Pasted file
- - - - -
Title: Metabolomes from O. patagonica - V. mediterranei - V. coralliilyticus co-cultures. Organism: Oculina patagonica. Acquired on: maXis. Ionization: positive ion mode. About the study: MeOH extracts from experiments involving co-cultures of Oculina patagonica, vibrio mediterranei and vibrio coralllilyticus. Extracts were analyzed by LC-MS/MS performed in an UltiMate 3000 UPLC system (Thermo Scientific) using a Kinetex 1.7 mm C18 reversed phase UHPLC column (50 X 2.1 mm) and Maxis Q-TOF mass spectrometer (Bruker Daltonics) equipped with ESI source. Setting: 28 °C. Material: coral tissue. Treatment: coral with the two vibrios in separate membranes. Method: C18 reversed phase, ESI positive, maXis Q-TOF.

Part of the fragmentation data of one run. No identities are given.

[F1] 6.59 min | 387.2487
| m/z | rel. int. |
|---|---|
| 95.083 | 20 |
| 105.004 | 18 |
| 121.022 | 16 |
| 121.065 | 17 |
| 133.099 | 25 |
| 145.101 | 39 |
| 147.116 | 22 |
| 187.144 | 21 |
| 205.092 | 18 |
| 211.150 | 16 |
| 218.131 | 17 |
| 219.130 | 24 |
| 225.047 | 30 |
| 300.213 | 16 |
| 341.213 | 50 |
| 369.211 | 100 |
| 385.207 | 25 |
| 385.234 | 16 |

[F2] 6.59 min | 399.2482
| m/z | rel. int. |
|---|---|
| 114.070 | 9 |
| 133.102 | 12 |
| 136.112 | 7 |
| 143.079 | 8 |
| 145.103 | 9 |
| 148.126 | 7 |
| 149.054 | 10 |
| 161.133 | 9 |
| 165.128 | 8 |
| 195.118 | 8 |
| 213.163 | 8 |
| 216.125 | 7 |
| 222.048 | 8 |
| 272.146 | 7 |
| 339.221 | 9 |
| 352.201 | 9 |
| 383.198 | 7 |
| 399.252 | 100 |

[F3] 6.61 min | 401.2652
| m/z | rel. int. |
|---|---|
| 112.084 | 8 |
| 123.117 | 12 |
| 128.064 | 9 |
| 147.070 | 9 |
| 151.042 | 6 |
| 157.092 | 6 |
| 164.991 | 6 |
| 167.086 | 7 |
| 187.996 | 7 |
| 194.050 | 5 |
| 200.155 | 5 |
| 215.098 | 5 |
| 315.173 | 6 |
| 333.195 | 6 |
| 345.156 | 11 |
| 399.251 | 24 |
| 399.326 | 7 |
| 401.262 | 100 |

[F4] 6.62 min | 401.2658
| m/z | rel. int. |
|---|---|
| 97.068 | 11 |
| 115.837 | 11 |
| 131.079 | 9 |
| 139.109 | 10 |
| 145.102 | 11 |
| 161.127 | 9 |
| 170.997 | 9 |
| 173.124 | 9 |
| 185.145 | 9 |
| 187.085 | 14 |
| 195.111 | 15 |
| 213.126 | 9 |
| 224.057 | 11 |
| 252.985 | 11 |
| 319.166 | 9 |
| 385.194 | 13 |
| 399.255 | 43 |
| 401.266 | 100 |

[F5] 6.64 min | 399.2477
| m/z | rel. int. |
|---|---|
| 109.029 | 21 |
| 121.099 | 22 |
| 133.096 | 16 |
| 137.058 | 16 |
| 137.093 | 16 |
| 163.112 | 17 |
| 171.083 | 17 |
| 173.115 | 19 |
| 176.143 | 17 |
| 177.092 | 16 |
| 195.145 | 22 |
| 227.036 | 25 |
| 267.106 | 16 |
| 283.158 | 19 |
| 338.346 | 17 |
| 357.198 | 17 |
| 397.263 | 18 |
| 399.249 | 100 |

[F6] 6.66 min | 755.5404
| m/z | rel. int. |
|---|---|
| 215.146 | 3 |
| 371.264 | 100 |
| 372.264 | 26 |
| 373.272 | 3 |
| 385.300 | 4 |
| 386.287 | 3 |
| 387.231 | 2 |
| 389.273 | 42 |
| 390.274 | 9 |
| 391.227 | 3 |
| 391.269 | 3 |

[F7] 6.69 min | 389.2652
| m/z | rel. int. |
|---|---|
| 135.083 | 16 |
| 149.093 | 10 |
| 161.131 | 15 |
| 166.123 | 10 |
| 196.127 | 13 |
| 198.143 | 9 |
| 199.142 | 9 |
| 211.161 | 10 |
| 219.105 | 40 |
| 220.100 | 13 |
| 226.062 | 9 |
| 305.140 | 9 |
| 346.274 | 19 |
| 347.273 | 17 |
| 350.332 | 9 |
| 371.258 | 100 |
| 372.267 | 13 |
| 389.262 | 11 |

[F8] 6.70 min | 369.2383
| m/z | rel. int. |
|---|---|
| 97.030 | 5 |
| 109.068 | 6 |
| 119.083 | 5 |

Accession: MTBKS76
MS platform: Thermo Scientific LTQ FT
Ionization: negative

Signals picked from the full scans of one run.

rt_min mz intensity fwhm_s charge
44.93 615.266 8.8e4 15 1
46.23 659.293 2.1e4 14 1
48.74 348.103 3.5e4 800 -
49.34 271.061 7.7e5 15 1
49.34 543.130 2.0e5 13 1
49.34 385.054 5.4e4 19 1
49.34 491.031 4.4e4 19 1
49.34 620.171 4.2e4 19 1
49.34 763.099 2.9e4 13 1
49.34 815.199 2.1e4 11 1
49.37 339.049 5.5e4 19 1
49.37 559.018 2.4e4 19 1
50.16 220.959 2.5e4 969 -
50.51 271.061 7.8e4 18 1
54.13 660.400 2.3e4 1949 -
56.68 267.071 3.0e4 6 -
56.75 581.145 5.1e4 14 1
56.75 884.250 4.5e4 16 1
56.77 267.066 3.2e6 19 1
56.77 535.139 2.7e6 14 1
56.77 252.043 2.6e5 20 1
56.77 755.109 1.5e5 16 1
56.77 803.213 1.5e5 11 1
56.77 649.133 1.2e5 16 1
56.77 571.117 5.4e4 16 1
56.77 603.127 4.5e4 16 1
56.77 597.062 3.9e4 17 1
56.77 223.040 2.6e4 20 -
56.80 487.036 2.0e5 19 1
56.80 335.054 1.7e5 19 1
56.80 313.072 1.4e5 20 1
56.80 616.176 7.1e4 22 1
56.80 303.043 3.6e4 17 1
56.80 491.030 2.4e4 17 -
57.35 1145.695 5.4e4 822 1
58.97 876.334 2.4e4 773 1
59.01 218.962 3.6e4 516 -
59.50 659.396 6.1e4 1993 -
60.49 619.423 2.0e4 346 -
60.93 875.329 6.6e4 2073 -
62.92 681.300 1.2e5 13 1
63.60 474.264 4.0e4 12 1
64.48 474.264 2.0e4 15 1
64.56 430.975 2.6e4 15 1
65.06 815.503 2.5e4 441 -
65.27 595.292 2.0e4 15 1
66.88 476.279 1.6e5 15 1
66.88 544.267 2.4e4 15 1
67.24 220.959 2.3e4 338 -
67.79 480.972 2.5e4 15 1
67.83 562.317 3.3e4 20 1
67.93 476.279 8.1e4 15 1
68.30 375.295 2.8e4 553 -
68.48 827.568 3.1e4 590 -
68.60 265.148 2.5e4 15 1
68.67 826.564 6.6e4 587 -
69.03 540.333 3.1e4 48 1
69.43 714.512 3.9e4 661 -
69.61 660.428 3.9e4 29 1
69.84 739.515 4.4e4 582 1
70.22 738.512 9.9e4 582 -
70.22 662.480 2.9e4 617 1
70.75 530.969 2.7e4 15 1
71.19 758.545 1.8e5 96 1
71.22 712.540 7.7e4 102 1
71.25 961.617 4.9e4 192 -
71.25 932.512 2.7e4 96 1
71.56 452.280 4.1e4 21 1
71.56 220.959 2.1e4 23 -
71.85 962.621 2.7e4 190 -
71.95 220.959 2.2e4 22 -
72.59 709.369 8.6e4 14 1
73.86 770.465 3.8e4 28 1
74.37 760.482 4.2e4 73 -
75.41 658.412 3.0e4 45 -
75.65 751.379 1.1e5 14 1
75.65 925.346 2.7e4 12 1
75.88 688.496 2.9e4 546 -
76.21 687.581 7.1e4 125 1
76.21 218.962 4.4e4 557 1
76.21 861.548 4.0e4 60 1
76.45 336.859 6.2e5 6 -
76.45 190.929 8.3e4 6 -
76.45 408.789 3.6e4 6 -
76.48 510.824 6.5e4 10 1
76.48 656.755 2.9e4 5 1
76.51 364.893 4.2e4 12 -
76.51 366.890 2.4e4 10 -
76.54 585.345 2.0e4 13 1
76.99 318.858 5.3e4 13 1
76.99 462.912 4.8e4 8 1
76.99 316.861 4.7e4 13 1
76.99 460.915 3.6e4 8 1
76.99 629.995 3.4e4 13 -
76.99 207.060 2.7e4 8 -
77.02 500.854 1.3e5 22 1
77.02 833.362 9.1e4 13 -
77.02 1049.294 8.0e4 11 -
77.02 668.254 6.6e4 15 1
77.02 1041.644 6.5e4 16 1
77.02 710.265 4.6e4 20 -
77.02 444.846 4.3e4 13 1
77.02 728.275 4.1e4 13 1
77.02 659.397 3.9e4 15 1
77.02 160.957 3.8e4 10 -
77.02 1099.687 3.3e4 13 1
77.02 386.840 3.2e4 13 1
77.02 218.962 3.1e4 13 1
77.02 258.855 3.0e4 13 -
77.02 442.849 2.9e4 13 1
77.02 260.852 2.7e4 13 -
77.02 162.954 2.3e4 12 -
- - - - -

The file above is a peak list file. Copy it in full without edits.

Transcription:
Title: Metabolomes from O. patagonica - V. mediterranei - V. coralliilyticus co-cultures. Organism: Oculina patagonica. Acquired on: maXis. Ionization: positive ion mode. About the study: MeOH extracts from experiments involving co-cultures of Oculina patagonica, vibrio mediterranei and vibrio coralllilyticus. Extracts were analyzed by LC-MS/MS performed in an UltiMate 3000 UPLC system (Thermo Scientific) using a Kinetex 1.7 mm C18 reversed phase UHPLC column (50 X 2.1 mm) and Maxis Q-TOF mass spectrometer (Bruker Daltonics) equipped with ESI source. Setting: 28 °C. Material: coral tissue. Treatment: coral with the two vibrios in separate membranes. Method: C18 reversed phase, ESI positive, maXis Q-TOF.

Part of the fragmentation data of one run. No identities are given.

[F1] 6.59 min | 387.2487
| m/z | rel. int. |
|---|---|
| 95.083 | 20 |
| 105.004 | 18 |
| 121.022 | 16 |
| 121.065 | 17 |
| 133.099 | 25 |
| 145.101 | 39 |
| 147.116 | 22 |
| 187.144 | 21 |
| 205.092 | 18 |
| 211.150 | 16 |
| 218.131 | 17 |
| 219.130 | 24 |
| 225.047 | 30 |
| 300.213 | 16 |
| 341.213 | 50 |
| 369.211 | 100 |
| 385.207 | 25 |
| 385.234 | 16 |

[F2] 6.59 min | 399.2482
| m/z | rel. int. |
|---|---|
| 114.070 | 9 |
| 133.102 | 12 |
| 136.112 | 7 |
| 143.079 | 8 |
| 145.103 | 9 |
| 148.126 | 7 |
| 149.054 | 10 |
| 161.133 | 9 |
| 165.128 | 8 |
| 195.118 | 8 |
| 213.163 | 8 |
| 216.125 | 7 |
| 222.048 | 8 |
| 272.146 | 7 |
| 339.221 | 9 |
| 352.201 | 9 |
| 383.198 | 7 |
| 399.252 | 100 |

[F3] 6.61 min | 401.2652
| m/z | rel. int. |
|---|---|
| 112.084 | 8 |
| 123.117 | 12 |
| 128.064 | 9 |
| 147.070 | 9 |
| 151.042 | 6 |
| 157.092 | 6 |
| 164.991 | 6 |
| 167.086 | 7 |
| 187.996 | 7 |
| 194.050 | 5 |
| 200.155 | 5 |
| 215.098 | 5 |
| 315.173 | 6 |
| 333.195 | 6 |
| 345.156 | 11 |
| 399.251 | 24 |
| 399.326 | 7 |
| 401.262 | 100 |

[F4] 6.62 min | 401.2658
| m/z | rel. int. |
|---|---|
| 97.068 | 11 |
| 115.837 | 11 |
| 131.079 | 9 |
| 139.109 | 10 |
| 145.102 | 11 |
| 161.127 | 9 |
| 170.997 | 9 |
| 173.124 | 9 |
| 185.145 | 9 |
| 187.085 | 14 |
| 195.111 | 15 |
| 213.126 | 9 |
| 224.057 | 11 |
| 252.985 | 11 |
| 319.166 | 9 |
| 385.194 | 13 |
| 399.255 | 43 |
| 401.266 | 100 |

[F5] 6.64 min | 399.2477
| m/z | rel. int. |
|---|---|
| 109.029 | 21 |
| 121.099 | 22 |
| 133.096 | 16 |
| 137.058 | 16 |
| 137.093 | 16 |
| 163.112 | 17 |
| 171.083 | 17 |
| 173.115 | 19 |
| 176.143 | 17 |
| 177.092 | 16 |
| 195.145 | 22 |
| 227.036 | 25 |
| 267.106 | 16 |
| 283.158 | 19 |
| 338.346 | 17 |
| 357.198 | 17 |
| 397.263 | 18 |
| 399.249 | 100 |

[F6] 6.66 min | 755.5404
| m/z | rel. int. |
|---|---|
| 215.146 | 3 |
| 371.264 | 100 |
| 372.264 | 26 |
| 373.272 | 3 |
| 385.300 | 4 |
| 386.287 | 3 |
| 387.231 | 2 |
| 389.273 | 42 |
| 390.274 | 9 |
| 391.227 | 3 |
| 391.269 | 3 |

[F7] 6.69 min | 389.2652
| m/z | rel. int. |
|---|---|
| 135.083 | 16 |
| 149.093 | 10 |
| 161.131 | 15 |
| 166.123 | 10 |
| 196.127 | 13 |
| 198.143 | 9 |
| 199.142 | 9 |
| 211.161 | 10 |
| 219.105 | 40 |
| 220.100 | 13 |
| 226.062 | 9 |
| 305.140 | 9 |
| 346.274 | 19 |
| 347.273 | 17 |
| 350.332 | 9 |
| 371.258 | 100 |
| 372.267 | 13 |
| 389.262 | 11 |

[F8] 6.70 min | 369.2383
| m/z | rel. int. |
|---|---|
| 97.030 | 5 |
| 109.068 | 6 |
| 119.083 | 5 |

Accession: MTBKS76
MS platform: Thermo Scientific LTQ FT
Ionization: negative

Signals picked from the full scans of one run.

rt_min mz intensity fwhm_s charge
44.93 615.266 8.8e4 15 1
46.23 659.293 2.1e4 14 1
48.74 348.103 3.5e4 800 -
49.34 271.061 7.7e5 15 1
49.34 543.130 2.0e5 13 1
49.34 385.054 5.4e4 19 1
49.34 491.031 4.4e4 19 1
49.34 620.171 4.2e4 19 1
49.34 763.099 2.9e4 13 1
49.34 815.199 2.1e4 11 1
49.37 339.049 5.5e4 19 1
49.37 559.018 2.4e4 19 1
50.16 220.959 2.5e4 969 -
50.51 271.061 7.8e4 18 1
54.13 660.400 2.3e4 1949 -
56.68 267.071 3.0e4 6 -
56.75 581.145 5.1e4 14 1
56.75 884.250 4.5e4 16 1
56.77 267.066 3.2e6 19 1
56.77 535.139 2.7e6 14 1
56.77 252.043 2.6e5 20 1
56.77 755.109 1.5e5 16 1
56.77 803.213 1.5e5 11 1
56.77 649.133 1.2e5 16 1
56.77 571.117 5.4e4 16 1
56.77 603.127 4.5e4 16 1
56.77 597.062 3.9e4 17 1
56.77 223.040 2.6e4 20 -
56.80 487.036 2.0e5 19 1
56.80 335.054 1.7e5 19 1
56.80 313.072 1.4e5 20 1
56.80 616.176 7.1e4 22 1
56.80 303.043 3.6e4 17 1
56.80 491.030 2.4e4 17 -
57.35 1145.695 5.4e4 822 1
58.97 876.334 2.4e4 773 1
59.01 218.962 3.6e4 516 -
59.50 659.396 6.1e4 1993 -
60.49 619.423 2.0e4 346 -
60.93 875.329 6.6e4 2073 -
62.92 681.300 1.2e5 13 1
63.60 474.264 4.0e4 12 1
64.48 474.264 2.0e4 15 1
64.56 430.975 2.6e4 15 1
65.06 815.503 2.5e4 441 -
65.27 595.292 2.0e4 15 1
66.88 476.279 1.6e5 15 1
66.88 544.267 2.4e4 15 1
67.24 220.959 2.3e4 338 -
67.79 480.972 2.5e4 15 1
67.83 562.317 3.3e4 20 1
67.93 476.279 8.1e4 15 1
68.30 375.295 2.8e4 553 -
68.48 827.568 3.1e4 590 -
68.60 265.148 2.5e4 15 1
68.67 826.564 6.6e4 587 -
69.03 540.333 3.1e4 48 1
69.43 714.512 3.9e4 661 -
69.61 660.428 3.9e4 29 1
69.84 739.515 4.4e4 582 1
70.22 738.512 9.9e4 582 -
70.22 662.480 2.9e4 617 1
70.75 530.969 2.7e4 15 1
71.19 758.545 1.8e5 96 1
71.22 712.540 7.7e4 102 1
71.25 961.617 4.9e4 192 -
71.25 932.512 2.7e4 96 1
71.56 452.280 4.1e4 21 1
71.56 220.959 2.1e4 23 -
71.85 962.621 2.7e4 190 -
71.95 220.959 2.2e4 22 -
72.59 709.369 8.6e4 14 1
73.86 770.465 3.8e4 28 1
74.37 760.482 4.2e4 73 -
75.41 658.412 3.0e4 45 -
75.65 751.379 1.1e5 14 1
75.65 925.346 2.7e4 12 1
75.88 688.496 2.9e4 546 -
76.21 687.581 7.1e4 125 1
76.21 218.962 4.4e4 557 1
76.21 861.548 4.0e4 60 1
76.45 336.859 6.2e5 6 -
76.45 190.929 8.3e4 6 -
76.45 408.789 3.6e4 6 -
76.48 510.824 6.5e4 10 1
76.48 656.755 2.9e4 5 1
76.51 364.893 4.2e4 12 -
76.51 366.890 2.4e4 10 -
76.54 585.345 2.0e4 13 1
76.99 318.858 5.3e4 13 1
76.99 462.912 4.8e4 8 1
76.99 316.861 4.7e4 13 1
76.99 460.915 3.6e4 8 1
76.99 629.995 3.4e4 13 -
76.99 207.060 2.7e4 8 -
77.02 500.854 1.3e5 22 1
77.02 833.362 9.1e4 13 -
77.02 1049.294 8.0e4 11 -
77.02 668.254 6.6e4 15 1
77.02 1041.644 6.5e4 16 1
77.02 710.265 4.6e4 20 -
77.02 444.846 4.3e4 13 1
77.02 728.275 4.1e4 13 1
77.02 659.397 3.9e4 15 1
77.02 160.957 3.8e4 10 -
77.02 1099.687 3.3e4 13 1
77.02 386.840 3.2e4 13 1
77.02 218.962 3.1e4 13 1
77.02 258.855 3.0e4 13 -
77.02 442.849 2.9e4 13 1
77.02 260.852 2.7e4 13 -
77.02 162.954 2.3e4 12 -